Interdisciplinary learning is defined as "a knowledge view and curriculum approach that consciously
applies methodology and language from more than one discipline to examine a central theme, topic, issue,
problem, or work” (Luz & Warren, 2003).
It is important to note that Project-Based Learning and interdisciplinary learning are two separate but
related concepts that support each other. PBL provides opportunities for interdisciplinary learning, and
interdisciplinary curriculum design opens opportunities for PBL (Jacobs, 2004).
Interdisciplinary learning is a model that can happen in any setting. However, the key to its success is the
ability of teachers to collaborate and work in teams. The more a curriculum is departmentalized and
specialized, the harder it is to work in teams; while the more a curriculum is integrated, as it is in PBL, the
easier it is to work in teams.
PBL Task Force Conclusion
Given the evidence of how PBL impacts student learning, the R&D PBL task force concluded that “
Project-Based Learning is a highly effective instructional practice. Further, we conclude that PBL offers ASB an
essential instructional practice for achieving our school’s mission, specifically the facets of continuous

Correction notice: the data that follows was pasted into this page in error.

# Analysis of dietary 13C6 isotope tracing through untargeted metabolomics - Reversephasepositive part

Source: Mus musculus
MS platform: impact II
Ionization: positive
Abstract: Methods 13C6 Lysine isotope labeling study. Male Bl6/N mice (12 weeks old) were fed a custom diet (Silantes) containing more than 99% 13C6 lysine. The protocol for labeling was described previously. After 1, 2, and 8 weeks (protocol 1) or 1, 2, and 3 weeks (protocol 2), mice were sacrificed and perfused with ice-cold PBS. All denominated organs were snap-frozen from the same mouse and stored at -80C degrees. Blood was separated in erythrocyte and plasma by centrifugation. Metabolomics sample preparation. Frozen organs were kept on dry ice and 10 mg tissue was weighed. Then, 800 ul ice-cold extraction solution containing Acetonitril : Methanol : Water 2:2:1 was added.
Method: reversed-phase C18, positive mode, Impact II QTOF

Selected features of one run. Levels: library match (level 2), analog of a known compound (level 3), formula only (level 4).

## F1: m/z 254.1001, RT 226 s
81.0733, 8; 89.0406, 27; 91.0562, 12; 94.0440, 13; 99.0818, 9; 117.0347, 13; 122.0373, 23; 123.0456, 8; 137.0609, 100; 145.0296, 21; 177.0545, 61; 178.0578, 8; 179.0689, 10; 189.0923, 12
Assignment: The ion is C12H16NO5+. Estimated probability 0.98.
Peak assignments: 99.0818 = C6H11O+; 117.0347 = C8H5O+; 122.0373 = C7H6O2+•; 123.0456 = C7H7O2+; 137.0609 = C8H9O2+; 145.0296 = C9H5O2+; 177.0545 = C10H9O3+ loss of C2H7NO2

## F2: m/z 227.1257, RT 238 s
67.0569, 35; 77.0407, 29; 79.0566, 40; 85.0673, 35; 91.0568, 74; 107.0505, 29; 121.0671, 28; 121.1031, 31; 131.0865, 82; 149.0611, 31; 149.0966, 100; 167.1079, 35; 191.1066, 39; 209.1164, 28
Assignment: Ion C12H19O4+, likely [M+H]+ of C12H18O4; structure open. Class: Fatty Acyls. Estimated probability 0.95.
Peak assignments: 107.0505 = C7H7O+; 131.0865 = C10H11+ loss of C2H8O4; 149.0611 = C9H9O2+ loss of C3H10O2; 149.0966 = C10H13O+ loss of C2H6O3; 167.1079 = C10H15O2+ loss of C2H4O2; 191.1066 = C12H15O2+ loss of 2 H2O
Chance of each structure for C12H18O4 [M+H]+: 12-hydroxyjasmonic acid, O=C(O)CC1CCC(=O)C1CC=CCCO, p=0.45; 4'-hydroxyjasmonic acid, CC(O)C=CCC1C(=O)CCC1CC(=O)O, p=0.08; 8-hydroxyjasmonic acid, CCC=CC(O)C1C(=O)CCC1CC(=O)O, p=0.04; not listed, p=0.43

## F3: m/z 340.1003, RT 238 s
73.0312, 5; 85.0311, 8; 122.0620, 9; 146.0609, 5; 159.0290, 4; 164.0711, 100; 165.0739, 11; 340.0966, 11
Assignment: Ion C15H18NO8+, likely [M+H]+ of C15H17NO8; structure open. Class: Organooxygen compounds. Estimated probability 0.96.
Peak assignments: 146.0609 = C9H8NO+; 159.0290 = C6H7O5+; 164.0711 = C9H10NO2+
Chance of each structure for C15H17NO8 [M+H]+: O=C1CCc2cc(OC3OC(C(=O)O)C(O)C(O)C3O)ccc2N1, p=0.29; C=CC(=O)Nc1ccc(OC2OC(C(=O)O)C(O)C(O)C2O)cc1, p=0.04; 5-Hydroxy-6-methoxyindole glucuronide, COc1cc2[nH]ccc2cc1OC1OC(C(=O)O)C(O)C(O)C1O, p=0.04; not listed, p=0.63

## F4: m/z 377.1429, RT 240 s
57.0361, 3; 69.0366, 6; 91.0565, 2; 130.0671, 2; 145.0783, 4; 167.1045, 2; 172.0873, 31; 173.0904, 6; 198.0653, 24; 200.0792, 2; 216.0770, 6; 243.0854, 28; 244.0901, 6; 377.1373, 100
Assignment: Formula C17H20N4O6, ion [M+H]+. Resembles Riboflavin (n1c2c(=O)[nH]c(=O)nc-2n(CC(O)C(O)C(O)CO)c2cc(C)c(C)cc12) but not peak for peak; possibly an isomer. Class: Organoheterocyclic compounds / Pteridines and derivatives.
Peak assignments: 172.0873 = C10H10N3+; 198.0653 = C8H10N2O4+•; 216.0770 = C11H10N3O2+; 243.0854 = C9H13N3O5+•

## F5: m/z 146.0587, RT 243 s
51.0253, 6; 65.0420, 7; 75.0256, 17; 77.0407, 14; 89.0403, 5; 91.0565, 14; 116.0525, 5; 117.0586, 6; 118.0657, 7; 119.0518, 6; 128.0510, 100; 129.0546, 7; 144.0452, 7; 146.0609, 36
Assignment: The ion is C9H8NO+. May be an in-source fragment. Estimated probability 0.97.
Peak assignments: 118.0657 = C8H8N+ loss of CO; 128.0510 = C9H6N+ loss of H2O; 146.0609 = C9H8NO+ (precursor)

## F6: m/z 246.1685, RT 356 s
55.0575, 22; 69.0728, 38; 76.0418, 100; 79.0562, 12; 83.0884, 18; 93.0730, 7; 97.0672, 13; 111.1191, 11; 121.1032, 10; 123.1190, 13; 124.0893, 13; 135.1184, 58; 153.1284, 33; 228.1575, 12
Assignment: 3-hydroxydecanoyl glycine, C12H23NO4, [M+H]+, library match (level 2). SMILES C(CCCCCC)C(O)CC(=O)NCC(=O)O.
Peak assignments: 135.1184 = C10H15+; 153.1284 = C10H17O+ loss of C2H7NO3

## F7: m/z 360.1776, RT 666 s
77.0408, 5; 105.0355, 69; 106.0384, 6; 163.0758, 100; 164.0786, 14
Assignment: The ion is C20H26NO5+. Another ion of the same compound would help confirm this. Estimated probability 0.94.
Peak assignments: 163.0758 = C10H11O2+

inquiry and internal motivation, as well as creating a 21st century learning environment that provides an
authentic context for collaboration, critical thinking and information fluency” (Project-based learning
Based on their comprehensive research of PBL and their consideration of that research within the context
of ASB, the nine member PBL Task Force concluded their work by making three key recommendations.
1. Each division pursues a model of Project-Based Learning appropriate for its students. A follow-up
task force designs and executes prototype PBL projects at each division that reflect these essential
conditions for successful PBL. The goal of the prototypes will be to collect the data necessary to
define and recommend an appropriate model for that division. Models will be at least partly
contingent on the recommendations made by other task forces; however, it was recommended
that prototypes incorporate the following elements:
The length and frequency of projects must be flexible to support explicit teaching and
learning of 21st century skills during units.
Maintain central ideas and concepts as a central focus, but change from setting fixed lines
of inquiry to empowering students to use the lines of inquiry they need in order to address
real-life problems and central questions.
Incorporate collaborative groups and public sharing as required elements of a project.
Middle School - High School (Grades 6 to 10)
Design a multi-disciplinary prototype involving students from compatible classes such as
English, Social Studies, and Science, or Science and Mathematics.